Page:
John has been at the Mansion only a short time, he is an intelligent and wry spirit. I was cautioned that he is subject to sharp mood swings and can get angry and verbally abusive. I like him, we have had some good talks in his room, he loves to talk and pet Red, he talks of his dog often.
In this work, I have learned to look deeper into the souls and psyches of people, the person speaking isn’t always the real one. This requires patience and empathy, I put myself in their shoes and try to see the world through their eyes.
John keeps mostly to himself, and has spent much of his life alone, he tells me. He is coming to terms with being at the Mansion, it was not something he wanted, but something he needed. Every now and then, he wants to escape. It’s not really the Mansion he is escaping from, but the turmoil inside of his own head.
When we sit and talk, he is calm and smart and funny.
Yesterday, I was in the dining room working with Joan and I saw that someone opened the front door and I saw John was trying to get out. It was cold and icy outside, and John was not dressed for that weather.
Someone came in and opened the door and John stood in the doorway, looking out. He told he was going out, he said friends were coming to get him.
He seemed agitated. I have seen this before with some of the residents. They are frustrated and can’t express it.
I have great empathy for this frustration, there are times I see when the mind becomes a trap, a kind of prison, and anger and frustration are an understandable response.
It must be difficult for you, I said, and John snarled. I went out to the car and brought Red in, I told Red to sit by the door. John is a sucker for Red, who grasps every situation we are in. He edged up to John and put his head in John’s hand. John said he wanted to go outside and no one could stop him.
It is not permitted for any volunteer to touch or restrain any resident, and it is not something that would be appropriate for me to do. I never put my hands on any resident, I will hug people who wish to be hugged.
But I knew he would pay attention to Red, and perhaps to me, if I was calm and understanding. He seemed furious. As angry as he gets, he never gets angry at Red, and always speaks softly to him and reaches out to touch him. The power of a dog.
John is not supposed to go out unaccompanied. I notified Courtney, a staffer and she rushed to the door to tell John it wasn’t safe for him to go out. The Mansion is not a Dementia unit, although some of the residents have memory issues. Courtney is small, but has a steel will.
The Mansion is building a 10-bed memory united right next door set to open in the Spring or Summer.
Courtney was impressive. She got in front of John and said quietly that it was not a good idea for John to go out in the snow, and she said she would stand in front of the doorway. I saw her poise and training and steadiness. She didn’t blink and didn’t move. Nobody was getting past her, I thought.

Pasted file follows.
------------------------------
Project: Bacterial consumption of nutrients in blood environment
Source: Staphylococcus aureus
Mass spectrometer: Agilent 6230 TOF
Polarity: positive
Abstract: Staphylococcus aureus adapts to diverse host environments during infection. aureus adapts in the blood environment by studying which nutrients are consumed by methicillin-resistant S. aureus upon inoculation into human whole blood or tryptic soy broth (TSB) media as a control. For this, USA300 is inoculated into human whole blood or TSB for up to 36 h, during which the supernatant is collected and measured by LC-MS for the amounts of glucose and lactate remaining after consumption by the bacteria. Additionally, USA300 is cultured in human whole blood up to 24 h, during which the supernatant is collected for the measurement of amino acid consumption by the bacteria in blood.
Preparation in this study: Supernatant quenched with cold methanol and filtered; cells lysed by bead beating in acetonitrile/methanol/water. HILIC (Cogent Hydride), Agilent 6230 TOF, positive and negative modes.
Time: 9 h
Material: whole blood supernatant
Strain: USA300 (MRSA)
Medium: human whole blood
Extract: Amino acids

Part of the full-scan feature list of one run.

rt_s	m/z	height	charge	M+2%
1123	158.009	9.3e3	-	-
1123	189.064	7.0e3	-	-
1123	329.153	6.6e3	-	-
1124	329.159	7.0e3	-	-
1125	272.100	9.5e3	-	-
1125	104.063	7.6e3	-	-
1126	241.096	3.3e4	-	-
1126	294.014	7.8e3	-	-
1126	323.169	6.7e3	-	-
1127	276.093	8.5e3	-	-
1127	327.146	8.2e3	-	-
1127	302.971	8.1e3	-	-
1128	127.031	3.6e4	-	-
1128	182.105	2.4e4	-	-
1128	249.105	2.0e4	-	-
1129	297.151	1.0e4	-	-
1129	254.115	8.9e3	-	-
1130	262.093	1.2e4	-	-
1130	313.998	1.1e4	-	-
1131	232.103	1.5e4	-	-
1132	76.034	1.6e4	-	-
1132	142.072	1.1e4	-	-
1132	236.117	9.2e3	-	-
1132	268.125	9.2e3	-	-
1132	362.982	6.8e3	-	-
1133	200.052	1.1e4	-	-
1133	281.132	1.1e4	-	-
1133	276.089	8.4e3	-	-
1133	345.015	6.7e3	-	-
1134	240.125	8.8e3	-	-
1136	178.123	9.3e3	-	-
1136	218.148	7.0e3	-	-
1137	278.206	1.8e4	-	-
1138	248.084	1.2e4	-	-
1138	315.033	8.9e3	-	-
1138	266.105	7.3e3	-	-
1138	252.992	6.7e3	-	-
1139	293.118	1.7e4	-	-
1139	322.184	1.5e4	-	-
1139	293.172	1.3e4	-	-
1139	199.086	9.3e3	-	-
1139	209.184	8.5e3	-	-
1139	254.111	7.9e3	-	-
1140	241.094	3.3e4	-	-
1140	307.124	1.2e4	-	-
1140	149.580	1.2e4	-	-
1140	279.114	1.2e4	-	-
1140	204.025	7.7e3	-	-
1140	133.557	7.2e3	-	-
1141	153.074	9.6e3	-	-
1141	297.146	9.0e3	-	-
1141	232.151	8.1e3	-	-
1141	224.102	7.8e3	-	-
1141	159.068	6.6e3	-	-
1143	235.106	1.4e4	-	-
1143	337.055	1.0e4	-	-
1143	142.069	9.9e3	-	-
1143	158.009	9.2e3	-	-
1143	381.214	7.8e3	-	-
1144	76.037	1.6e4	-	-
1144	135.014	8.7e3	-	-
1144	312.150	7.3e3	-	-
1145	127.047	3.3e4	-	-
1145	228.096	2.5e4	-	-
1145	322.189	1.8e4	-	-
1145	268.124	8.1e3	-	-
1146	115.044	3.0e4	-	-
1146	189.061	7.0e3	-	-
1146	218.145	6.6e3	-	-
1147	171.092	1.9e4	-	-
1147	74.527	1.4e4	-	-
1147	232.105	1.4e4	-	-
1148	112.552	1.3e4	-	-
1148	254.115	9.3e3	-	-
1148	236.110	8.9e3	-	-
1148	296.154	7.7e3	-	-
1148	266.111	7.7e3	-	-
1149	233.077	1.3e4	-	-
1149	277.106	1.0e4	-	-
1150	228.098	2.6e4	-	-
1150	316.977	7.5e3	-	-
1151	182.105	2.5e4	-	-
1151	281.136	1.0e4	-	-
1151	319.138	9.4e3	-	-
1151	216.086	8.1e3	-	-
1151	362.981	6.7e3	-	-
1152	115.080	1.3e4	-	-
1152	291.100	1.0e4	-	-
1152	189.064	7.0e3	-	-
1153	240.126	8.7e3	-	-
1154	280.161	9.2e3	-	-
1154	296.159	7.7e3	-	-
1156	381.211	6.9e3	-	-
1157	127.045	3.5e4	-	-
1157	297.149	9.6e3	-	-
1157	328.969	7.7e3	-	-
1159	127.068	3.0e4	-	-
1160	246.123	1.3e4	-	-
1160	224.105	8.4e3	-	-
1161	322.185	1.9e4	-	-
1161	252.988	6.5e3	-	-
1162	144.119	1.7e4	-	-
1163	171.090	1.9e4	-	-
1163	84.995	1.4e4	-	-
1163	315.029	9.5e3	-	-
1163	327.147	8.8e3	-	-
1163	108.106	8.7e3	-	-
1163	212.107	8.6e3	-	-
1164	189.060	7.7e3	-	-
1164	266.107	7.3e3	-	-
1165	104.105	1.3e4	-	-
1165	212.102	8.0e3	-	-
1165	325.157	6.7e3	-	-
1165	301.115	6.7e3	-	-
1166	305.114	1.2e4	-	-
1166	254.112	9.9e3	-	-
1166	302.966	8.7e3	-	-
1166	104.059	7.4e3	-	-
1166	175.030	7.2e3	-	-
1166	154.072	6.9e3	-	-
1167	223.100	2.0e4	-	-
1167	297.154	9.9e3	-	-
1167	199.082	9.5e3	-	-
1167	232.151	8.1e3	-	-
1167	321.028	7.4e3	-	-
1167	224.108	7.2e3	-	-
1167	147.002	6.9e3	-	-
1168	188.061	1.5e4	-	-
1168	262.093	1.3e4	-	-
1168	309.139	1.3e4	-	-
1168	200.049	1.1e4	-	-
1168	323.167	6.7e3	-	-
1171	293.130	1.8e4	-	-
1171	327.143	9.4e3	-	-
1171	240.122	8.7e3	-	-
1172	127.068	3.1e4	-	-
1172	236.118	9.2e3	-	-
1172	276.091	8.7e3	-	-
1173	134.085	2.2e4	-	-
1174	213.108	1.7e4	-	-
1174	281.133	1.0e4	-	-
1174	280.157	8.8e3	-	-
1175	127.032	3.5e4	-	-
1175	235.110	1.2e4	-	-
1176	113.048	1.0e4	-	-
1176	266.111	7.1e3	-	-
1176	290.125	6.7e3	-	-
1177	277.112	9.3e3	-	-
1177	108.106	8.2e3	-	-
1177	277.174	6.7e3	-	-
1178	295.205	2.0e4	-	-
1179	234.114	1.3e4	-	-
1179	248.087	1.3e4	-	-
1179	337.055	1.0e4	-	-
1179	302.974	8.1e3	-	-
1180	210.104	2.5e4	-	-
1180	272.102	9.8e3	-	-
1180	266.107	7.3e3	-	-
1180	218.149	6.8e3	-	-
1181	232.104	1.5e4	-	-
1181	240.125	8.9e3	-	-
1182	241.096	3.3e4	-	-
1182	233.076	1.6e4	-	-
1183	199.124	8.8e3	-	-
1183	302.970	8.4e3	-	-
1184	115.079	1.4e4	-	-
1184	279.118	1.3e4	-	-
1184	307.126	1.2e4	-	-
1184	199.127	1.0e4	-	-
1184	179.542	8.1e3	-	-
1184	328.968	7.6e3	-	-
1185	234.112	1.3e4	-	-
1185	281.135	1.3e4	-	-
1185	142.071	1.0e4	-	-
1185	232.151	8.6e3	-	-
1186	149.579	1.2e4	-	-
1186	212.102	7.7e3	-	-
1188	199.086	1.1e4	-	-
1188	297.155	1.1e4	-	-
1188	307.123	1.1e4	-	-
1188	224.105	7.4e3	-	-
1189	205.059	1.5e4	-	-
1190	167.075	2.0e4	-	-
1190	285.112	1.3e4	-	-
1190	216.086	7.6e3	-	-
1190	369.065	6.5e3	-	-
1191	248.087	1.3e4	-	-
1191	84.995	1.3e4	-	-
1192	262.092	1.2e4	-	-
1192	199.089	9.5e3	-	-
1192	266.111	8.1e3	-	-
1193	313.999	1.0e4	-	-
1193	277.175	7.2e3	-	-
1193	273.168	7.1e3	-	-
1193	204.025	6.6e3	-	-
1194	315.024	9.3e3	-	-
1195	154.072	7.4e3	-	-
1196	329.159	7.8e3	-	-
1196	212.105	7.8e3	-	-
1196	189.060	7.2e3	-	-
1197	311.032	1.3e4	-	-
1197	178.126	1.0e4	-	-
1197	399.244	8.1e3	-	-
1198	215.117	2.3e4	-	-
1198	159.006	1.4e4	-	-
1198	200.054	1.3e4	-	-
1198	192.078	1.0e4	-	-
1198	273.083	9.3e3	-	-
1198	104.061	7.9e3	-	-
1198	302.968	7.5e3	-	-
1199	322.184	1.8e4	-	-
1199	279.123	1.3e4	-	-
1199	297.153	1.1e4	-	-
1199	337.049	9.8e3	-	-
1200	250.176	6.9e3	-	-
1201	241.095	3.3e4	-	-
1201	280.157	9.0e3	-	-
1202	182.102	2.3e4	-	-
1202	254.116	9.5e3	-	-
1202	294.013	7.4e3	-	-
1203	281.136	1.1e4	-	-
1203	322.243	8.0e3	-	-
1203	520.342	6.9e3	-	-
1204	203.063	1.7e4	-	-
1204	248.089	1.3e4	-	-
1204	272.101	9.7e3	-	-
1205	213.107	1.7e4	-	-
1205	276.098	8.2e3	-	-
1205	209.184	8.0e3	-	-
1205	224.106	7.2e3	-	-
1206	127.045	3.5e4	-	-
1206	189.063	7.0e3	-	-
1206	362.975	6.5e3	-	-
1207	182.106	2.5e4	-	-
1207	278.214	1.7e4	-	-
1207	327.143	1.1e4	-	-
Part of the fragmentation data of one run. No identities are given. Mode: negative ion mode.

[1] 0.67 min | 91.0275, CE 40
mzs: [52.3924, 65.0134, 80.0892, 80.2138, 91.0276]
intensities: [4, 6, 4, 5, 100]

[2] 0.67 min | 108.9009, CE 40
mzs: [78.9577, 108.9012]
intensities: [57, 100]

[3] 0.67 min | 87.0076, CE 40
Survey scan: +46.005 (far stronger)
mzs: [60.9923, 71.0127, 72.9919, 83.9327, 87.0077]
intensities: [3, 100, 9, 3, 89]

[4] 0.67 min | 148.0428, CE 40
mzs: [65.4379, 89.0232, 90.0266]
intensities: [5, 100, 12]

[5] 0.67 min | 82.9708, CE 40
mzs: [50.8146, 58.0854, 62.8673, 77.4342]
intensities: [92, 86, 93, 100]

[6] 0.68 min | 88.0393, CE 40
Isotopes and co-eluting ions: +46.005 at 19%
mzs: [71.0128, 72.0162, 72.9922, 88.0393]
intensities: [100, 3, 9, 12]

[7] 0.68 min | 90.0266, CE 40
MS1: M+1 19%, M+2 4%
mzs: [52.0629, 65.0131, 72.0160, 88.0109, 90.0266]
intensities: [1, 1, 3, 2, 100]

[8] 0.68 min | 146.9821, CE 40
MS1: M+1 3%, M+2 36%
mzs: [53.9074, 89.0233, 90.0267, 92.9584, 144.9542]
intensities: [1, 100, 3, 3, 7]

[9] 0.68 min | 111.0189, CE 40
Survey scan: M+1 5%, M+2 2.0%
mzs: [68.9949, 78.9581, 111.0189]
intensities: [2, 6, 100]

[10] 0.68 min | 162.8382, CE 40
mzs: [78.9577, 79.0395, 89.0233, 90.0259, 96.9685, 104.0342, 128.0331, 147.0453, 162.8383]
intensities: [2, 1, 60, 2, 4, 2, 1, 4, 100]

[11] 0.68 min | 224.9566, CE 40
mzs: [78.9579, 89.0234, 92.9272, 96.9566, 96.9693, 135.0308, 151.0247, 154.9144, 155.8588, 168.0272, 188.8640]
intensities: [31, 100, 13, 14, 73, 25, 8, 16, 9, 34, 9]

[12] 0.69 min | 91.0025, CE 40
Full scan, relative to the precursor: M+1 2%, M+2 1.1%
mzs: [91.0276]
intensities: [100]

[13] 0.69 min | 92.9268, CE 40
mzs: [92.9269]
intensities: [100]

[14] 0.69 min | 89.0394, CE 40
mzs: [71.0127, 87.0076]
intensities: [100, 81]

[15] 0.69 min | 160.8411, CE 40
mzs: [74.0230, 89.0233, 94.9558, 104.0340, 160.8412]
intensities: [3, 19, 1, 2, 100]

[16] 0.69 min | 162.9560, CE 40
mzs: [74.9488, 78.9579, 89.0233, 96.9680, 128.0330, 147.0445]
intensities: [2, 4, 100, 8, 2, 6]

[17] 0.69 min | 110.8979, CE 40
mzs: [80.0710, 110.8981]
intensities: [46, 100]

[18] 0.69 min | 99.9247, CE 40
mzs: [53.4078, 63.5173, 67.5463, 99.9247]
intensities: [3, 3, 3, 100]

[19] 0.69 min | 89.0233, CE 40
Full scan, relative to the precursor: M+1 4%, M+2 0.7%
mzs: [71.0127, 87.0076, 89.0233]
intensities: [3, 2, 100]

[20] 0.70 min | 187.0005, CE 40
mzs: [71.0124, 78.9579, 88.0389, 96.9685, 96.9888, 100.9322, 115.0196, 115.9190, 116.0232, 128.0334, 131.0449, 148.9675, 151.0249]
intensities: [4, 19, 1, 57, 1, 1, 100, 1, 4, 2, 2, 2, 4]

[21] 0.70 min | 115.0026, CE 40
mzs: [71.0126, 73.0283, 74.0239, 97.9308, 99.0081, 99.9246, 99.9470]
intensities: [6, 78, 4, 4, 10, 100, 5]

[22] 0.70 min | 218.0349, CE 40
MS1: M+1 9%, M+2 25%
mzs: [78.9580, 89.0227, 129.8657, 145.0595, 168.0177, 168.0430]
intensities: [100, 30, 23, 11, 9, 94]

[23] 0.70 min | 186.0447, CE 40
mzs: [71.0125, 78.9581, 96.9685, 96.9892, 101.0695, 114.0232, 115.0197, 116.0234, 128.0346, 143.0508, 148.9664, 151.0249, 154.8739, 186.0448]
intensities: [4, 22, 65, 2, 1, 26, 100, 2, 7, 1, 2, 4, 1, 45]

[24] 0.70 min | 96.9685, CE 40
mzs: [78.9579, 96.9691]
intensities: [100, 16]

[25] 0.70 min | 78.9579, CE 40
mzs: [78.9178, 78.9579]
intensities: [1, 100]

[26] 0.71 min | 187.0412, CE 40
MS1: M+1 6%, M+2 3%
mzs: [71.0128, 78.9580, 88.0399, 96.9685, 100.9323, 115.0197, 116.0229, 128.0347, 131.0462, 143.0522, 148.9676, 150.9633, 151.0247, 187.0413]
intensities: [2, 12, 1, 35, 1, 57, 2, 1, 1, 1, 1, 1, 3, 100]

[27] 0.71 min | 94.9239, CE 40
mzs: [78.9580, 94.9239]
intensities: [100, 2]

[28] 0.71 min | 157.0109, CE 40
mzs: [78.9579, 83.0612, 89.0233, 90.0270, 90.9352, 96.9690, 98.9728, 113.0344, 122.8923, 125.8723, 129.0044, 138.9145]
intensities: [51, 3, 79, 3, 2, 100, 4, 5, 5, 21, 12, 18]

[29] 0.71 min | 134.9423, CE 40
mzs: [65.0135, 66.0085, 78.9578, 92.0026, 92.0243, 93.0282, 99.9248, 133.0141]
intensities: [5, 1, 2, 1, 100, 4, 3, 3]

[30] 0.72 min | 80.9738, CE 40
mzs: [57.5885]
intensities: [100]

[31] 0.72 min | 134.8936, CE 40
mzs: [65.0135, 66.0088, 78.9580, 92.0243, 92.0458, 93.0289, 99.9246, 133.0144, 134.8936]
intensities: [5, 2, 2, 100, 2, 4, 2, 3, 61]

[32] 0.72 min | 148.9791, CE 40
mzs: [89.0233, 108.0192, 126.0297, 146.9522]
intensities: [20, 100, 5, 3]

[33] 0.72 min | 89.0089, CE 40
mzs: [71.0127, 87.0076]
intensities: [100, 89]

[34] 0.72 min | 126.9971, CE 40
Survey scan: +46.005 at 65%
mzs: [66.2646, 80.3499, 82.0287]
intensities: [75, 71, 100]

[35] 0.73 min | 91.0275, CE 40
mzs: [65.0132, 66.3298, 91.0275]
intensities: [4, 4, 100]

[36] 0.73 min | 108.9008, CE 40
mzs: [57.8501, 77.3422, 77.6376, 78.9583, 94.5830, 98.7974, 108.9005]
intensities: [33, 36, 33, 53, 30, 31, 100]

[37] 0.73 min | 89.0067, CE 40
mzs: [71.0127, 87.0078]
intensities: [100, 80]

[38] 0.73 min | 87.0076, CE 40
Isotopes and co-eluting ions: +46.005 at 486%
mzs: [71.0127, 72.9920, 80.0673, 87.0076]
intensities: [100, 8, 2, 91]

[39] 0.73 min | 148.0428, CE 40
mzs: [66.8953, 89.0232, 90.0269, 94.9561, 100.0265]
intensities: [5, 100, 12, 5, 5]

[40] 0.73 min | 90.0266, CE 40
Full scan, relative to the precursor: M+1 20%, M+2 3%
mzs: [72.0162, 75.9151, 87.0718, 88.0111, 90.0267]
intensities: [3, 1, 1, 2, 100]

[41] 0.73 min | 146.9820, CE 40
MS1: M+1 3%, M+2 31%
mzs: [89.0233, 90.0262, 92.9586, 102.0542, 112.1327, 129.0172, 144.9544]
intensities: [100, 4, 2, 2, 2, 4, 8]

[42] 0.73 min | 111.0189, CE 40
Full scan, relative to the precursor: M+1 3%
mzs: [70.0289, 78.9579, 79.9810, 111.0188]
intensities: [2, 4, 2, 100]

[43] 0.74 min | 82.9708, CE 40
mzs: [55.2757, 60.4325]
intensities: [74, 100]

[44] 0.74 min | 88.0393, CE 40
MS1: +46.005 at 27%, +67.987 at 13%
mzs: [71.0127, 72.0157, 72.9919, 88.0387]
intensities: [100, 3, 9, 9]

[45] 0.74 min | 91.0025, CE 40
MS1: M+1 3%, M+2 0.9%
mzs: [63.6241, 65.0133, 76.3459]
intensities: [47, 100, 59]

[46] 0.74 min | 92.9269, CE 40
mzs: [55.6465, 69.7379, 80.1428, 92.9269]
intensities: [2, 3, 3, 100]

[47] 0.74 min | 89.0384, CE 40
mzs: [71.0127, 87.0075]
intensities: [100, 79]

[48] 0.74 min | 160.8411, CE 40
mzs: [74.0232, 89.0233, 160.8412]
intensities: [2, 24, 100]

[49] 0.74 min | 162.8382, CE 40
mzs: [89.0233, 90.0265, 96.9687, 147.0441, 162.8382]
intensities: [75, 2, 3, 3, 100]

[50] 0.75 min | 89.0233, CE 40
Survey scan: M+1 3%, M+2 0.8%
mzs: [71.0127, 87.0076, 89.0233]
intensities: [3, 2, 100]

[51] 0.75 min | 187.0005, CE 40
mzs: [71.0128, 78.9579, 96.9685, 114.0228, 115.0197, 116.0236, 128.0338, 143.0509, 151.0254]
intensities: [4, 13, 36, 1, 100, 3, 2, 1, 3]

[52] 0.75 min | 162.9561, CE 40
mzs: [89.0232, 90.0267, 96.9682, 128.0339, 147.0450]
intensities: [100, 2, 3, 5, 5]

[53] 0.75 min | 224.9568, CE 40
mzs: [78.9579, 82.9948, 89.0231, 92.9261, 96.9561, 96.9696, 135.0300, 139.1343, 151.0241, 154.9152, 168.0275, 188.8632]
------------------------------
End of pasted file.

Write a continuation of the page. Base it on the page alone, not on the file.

It was cold in the doorway and John towered over her. She made it quite clear she wasn’t moving, and although John glowered, he has never harmed anyone.
Just to be sure, I stepped out onto the front porch behind Courtney. He would have to walk right over the two of us to get out.
I told him Red was waiting for him inside the door, and John seemed to get the message and came in. ‘Hey, Red,” he said, muttering that no one understood him.
I waited until another staffer arrived and Red and I left. I tell this story to illustrate the frustration of people whose minds can betray them at times. John wasn’t even sure why he wanted to go outside or where he would go on a gloomy and freezing night with no warm clothes.
I saw once again the amazing dedication and professionalism of the staff.
I got another example of how intuitive a dog Red is, there was no question that Red understood what his role was. These adventures on the edge of life are challenging and fascinating at the same time, I feel much compassion for the struggle of these people to make their minds work for them again, and it must be a frightening and dispiriting thing to lose control of one’s own mind.
Hopefully, we can ease the struggle somewhat. I’m not sure why I am drawn to this work. But I am.
There are no miracles for memory loss and dementia, no magic pills or cures. But it is possible to life up these lives at certain times and in certain ways and for certain periods of time.
As we were leaving an ambulance pulled up, they had come to check John’s heartbeat, he had complained of some discomfort in his chest. That was who he was waiting for, that was why he was standing in the doorway. He complained again, but sat down and co-operated.
I said goodbye. “I know this must be difficult for you,” I said, and he looked at me and turned away. We left.